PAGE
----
Politicising terrorism- Muhammad Amir Rana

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COUNTERING the threat of terrorism requires accurate assessment, political resolve, a long-term strategy, and, resilient and in-sync security and law-enforcement structures. Terrorist movements strike back when given a moment to breathe. A decline in terrorist violence has several reasons, but it is too early to declare victory unless terrorist networks are completely dismantled.

The terrorists apply both operational and political strategies to unnerve security apparatuses. For instance, Baloch insurgent groups perpetrate small-scale terrorist attacks and sabotage activities frequently and conduct major, high-impact attacks sporadically. They may even ‘disappear’ for some time and then carry out surprise attacks. In September, Baloch groups did not perpetrate a single attack in the province, which created an impression of stabilisation, but in October they struck back with lethal attacks.

Usually, religiously inspired terrorist groups in Pakistan have enough human resources, and intervals in their attacks could have other causes. However, when there are breaks in terrorist violence, the government, political parties, and security institutions seem relaxed or are confused about the threat. This gives the terrorists some breathing space to plan and carry out more attacks. They know when to manoeuvre political situations and add to the crisis.

A significant upsurge during the last couple of weeks saw several incidents of terrorism being reported from different parts of the country. The Tehreek-i-Taliban Pakistan, Baloch insurgents, and violent sectarian groups were reportedly involved in these attacks. The TTP targeted a military convoy with a remote-controlled blast in the Razmak area of North Waziristan in which six army soldiers including a captain were martyred. In Balochistan, BRAS, an alliance of Baloch insurgent groups, targeted a convoy of security forces escorting OGDCL employees from Gwadar to Karachi. Seven FC soldiers and as many private security guards were martyred.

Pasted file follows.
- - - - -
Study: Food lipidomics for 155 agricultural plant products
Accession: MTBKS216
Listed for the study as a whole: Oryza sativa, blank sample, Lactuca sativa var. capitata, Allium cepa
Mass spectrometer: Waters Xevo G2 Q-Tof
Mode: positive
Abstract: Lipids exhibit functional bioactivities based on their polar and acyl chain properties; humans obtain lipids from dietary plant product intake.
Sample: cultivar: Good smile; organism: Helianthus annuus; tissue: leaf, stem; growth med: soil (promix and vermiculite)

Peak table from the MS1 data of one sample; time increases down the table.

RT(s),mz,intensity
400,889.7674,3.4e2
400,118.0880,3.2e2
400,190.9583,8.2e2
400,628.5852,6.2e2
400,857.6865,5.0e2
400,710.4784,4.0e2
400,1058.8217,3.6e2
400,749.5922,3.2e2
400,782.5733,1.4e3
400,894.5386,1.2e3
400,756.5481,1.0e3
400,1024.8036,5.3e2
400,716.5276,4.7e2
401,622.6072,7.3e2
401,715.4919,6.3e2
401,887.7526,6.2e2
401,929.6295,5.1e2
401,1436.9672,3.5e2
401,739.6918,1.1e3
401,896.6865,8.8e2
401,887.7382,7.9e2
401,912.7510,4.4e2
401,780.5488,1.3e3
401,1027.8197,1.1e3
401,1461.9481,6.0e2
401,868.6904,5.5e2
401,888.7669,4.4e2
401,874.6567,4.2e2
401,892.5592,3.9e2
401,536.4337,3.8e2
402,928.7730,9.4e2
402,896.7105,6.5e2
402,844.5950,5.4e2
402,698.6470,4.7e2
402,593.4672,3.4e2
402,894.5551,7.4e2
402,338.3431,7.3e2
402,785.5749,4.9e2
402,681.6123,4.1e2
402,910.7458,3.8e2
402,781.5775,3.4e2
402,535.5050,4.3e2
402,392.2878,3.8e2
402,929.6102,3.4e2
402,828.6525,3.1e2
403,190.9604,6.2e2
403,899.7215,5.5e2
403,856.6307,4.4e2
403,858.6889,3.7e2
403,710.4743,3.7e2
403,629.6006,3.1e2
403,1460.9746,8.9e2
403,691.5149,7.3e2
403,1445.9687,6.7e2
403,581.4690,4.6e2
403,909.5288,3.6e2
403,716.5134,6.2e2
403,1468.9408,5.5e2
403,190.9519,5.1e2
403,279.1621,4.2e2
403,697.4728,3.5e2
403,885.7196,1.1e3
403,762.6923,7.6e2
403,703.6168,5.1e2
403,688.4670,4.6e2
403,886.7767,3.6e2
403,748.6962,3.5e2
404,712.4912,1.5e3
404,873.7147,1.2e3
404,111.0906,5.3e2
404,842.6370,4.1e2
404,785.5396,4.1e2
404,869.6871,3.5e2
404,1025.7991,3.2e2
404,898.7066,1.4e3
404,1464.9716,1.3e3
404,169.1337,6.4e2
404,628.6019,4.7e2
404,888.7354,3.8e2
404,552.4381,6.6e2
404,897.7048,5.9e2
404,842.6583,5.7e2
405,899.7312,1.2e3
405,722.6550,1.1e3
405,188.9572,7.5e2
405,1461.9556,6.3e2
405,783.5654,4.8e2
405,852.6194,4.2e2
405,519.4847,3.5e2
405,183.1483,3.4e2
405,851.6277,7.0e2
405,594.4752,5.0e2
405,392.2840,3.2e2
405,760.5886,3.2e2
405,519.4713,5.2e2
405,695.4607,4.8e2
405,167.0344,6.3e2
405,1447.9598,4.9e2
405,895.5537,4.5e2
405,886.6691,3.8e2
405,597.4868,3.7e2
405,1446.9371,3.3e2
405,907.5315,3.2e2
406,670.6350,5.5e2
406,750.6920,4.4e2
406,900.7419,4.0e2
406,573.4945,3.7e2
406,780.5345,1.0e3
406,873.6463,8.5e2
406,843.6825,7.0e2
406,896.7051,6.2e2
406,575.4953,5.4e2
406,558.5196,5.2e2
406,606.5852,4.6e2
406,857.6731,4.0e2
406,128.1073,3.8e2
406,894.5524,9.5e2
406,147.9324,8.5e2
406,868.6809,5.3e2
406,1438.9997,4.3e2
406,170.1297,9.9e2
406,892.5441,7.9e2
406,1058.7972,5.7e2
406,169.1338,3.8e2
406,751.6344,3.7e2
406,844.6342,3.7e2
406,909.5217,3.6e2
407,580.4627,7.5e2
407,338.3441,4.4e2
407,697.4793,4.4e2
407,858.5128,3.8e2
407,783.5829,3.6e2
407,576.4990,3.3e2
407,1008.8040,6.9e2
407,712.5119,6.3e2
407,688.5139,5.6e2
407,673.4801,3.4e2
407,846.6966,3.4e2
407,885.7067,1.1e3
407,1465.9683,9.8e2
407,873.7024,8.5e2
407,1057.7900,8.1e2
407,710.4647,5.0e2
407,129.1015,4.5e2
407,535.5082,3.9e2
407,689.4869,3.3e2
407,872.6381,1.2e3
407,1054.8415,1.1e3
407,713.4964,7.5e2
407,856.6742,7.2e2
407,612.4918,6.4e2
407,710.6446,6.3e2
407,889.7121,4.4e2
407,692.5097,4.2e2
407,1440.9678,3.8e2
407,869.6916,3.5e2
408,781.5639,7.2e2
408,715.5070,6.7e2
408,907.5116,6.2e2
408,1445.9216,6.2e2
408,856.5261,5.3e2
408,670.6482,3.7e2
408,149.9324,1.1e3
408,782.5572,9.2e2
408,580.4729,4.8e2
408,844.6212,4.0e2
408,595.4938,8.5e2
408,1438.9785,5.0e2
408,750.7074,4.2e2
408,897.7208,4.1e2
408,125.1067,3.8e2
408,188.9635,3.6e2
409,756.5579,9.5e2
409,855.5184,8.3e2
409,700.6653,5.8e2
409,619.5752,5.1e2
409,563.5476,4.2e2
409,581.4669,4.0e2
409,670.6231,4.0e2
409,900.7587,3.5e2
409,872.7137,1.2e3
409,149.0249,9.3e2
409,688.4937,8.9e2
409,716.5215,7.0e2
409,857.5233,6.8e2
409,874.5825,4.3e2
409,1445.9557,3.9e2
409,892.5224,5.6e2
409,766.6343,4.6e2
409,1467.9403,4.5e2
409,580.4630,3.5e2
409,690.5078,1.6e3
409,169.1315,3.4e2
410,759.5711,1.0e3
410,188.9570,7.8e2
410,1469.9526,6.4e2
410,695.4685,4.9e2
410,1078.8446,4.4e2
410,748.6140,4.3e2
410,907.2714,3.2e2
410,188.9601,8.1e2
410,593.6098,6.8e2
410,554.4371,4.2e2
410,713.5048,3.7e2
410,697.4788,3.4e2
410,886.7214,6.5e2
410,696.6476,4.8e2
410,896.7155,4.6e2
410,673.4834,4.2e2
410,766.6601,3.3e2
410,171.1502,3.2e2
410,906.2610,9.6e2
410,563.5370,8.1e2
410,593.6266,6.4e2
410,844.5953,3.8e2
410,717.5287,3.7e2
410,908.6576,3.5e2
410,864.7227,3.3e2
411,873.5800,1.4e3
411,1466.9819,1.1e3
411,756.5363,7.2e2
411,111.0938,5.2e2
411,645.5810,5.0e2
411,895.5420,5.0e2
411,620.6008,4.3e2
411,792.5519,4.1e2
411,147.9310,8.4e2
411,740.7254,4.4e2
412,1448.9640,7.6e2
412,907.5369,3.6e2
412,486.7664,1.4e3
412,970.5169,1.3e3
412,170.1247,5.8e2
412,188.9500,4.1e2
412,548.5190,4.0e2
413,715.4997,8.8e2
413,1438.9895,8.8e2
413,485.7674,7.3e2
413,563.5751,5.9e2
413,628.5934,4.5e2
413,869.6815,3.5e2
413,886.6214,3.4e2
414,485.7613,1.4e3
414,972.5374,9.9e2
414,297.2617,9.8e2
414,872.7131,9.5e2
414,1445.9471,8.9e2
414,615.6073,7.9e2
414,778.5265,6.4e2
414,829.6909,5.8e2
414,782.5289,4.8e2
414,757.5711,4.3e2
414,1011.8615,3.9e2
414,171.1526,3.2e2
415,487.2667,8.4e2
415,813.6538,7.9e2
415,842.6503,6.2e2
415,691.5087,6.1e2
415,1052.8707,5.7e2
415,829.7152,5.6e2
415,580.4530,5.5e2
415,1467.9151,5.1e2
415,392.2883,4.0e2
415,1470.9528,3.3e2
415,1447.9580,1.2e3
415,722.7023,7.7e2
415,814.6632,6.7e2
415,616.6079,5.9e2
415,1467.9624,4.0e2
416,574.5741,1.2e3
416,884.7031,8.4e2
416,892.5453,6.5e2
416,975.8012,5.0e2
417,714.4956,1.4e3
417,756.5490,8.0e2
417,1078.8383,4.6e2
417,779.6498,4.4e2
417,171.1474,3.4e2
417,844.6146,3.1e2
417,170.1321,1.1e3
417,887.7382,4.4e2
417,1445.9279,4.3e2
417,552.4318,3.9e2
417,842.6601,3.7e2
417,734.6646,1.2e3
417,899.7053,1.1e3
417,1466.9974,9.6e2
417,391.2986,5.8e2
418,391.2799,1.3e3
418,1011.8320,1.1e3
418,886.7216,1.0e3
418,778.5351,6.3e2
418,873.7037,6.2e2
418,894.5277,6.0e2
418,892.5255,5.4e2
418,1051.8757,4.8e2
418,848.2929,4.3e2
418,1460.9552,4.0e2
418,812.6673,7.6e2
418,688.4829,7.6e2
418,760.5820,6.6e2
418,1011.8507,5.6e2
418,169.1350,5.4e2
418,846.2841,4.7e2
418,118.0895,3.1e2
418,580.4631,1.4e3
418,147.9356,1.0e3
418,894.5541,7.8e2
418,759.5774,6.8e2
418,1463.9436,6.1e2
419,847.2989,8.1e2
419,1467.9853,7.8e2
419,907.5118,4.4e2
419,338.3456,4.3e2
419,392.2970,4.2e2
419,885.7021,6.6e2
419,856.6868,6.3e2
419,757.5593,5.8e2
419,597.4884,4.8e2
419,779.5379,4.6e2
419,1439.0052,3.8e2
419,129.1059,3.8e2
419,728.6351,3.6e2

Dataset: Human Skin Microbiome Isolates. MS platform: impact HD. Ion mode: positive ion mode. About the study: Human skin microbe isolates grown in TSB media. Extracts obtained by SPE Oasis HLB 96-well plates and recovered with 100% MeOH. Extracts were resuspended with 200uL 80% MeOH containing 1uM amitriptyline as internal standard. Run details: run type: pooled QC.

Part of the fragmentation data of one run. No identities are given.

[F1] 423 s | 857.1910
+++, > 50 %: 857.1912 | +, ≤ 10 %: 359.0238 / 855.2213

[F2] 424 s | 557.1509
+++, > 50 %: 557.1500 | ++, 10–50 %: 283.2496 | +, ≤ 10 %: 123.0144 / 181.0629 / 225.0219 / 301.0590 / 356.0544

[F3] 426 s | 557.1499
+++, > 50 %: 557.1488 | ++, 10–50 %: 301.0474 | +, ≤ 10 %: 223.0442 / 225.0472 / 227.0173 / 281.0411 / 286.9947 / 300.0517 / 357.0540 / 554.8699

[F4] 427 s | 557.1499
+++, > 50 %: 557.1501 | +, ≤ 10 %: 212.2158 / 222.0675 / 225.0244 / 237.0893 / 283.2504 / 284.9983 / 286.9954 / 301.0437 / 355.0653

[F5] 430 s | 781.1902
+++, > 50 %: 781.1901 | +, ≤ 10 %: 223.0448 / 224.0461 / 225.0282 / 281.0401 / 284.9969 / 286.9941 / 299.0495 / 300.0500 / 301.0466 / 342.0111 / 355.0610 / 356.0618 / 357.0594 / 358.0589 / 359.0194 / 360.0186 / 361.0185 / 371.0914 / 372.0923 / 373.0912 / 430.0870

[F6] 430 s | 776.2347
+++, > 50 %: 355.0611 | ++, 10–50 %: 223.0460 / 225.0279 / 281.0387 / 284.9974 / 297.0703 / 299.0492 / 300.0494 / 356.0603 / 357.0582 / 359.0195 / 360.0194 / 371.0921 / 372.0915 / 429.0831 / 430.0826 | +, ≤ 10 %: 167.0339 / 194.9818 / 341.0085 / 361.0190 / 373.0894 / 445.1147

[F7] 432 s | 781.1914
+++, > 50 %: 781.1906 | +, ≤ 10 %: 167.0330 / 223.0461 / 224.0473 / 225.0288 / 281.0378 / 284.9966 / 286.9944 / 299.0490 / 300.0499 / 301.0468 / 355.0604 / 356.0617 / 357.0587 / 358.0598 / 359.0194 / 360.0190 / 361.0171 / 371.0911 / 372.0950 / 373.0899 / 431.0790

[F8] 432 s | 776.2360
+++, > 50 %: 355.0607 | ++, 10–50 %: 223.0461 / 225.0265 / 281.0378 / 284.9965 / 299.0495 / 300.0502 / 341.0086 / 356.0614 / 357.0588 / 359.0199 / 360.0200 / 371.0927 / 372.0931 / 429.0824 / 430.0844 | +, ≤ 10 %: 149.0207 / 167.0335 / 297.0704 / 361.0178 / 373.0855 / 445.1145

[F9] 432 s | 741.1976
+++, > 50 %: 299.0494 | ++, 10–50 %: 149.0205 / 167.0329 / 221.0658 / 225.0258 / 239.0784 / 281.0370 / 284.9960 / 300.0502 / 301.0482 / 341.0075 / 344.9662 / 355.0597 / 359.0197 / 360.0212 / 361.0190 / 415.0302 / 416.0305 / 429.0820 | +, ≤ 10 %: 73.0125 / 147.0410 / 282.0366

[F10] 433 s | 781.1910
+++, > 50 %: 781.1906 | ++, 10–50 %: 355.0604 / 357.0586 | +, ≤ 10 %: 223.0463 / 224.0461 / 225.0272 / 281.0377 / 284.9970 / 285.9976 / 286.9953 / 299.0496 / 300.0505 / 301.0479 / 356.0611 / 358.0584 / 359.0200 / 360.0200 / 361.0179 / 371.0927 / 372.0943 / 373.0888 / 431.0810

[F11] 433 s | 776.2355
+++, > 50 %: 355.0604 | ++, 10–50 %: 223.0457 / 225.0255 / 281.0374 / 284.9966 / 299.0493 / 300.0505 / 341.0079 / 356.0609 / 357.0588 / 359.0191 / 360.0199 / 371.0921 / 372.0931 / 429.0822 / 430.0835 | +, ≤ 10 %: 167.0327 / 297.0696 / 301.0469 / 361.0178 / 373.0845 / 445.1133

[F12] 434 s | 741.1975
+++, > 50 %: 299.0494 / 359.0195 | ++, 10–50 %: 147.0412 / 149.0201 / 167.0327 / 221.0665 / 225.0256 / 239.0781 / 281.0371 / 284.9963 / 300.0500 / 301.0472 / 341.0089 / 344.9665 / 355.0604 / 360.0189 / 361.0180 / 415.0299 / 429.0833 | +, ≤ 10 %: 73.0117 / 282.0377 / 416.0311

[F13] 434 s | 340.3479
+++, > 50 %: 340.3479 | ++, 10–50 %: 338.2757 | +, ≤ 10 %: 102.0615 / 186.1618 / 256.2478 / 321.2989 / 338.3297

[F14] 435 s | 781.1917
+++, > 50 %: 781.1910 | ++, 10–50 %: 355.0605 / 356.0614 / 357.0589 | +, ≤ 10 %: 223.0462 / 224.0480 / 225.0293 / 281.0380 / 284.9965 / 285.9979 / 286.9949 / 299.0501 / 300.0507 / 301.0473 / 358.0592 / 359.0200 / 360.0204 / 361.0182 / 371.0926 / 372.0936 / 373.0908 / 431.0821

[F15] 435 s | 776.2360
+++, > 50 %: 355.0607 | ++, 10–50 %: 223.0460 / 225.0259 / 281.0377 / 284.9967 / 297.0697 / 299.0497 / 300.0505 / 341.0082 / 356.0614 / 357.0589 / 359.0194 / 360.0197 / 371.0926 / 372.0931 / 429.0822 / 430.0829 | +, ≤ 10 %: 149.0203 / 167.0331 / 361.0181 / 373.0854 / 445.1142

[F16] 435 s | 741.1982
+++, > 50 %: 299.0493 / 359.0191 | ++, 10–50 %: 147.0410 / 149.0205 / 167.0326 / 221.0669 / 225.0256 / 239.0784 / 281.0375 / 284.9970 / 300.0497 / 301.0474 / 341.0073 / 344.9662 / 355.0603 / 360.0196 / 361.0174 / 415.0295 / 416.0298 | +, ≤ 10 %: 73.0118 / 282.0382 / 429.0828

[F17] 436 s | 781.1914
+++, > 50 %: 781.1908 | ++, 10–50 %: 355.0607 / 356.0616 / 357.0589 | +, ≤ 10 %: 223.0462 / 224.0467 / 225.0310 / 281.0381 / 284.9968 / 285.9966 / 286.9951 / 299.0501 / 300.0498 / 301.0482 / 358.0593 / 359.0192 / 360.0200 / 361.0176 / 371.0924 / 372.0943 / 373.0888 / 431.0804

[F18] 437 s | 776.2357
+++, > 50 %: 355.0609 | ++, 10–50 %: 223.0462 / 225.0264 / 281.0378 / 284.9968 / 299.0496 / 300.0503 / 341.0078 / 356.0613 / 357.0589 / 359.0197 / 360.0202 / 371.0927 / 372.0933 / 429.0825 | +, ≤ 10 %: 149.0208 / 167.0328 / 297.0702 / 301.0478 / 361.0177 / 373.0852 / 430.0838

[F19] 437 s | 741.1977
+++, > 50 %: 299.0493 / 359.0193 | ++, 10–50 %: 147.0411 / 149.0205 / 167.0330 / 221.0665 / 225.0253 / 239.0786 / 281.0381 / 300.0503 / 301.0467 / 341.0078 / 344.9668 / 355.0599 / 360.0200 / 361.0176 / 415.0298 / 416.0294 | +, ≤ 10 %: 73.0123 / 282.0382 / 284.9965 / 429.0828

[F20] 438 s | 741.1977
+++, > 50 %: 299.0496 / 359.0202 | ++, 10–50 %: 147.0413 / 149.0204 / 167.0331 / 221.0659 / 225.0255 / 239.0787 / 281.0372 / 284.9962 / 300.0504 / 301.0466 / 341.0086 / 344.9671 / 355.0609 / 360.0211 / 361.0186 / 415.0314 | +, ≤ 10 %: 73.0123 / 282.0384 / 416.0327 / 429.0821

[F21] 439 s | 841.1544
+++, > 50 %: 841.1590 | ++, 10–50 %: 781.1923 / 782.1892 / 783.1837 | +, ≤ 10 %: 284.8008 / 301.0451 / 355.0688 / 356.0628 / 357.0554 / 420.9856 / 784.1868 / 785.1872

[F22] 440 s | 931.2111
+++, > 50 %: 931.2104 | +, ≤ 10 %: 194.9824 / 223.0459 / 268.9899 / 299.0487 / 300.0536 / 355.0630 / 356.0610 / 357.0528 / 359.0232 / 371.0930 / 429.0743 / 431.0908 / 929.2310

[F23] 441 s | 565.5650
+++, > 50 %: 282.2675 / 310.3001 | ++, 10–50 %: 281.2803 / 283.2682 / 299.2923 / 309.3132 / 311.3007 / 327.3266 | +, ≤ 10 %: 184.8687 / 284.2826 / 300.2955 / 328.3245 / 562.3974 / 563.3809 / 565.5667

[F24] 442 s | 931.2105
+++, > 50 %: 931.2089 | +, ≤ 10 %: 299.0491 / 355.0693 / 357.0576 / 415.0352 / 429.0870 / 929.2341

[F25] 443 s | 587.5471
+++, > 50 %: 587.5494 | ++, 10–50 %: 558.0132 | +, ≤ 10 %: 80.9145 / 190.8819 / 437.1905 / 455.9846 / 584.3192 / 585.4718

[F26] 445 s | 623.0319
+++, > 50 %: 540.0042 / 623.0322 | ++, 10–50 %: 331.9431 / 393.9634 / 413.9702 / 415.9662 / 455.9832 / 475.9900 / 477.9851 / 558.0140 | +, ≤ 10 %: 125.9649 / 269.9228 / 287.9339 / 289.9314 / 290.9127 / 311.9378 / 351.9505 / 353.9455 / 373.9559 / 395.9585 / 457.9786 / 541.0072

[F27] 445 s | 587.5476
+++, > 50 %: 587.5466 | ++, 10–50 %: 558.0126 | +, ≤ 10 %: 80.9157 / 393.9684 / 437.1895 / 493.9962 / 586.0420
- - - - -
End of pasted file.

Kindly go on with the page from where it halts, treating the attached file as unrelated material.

In another incident, terrorists opened fire on a patrolling party of security forces southeast of Turbat. However, two other attacks created the impression that terrorism had returned. While one of these attacks took place in a Peshawar madressah, causing several casualties and fear, the other targeted civilians in Hazarganji, Quetta, at a time when an opposition rally was underway a few kilometres away.

Unfortunately, the treasury and opposition exploit such attacks for political purposes. Some believe the government uses ‘security alerts’ as a tool to create fear among the political workers of the opposition parties. Many in the Pakistan Democratic Movement built conspiracy theories around these attacks. At the same time, once again, the externalisation factor, or involvement of a foreign hand, in these attacks was exploited out of proportion.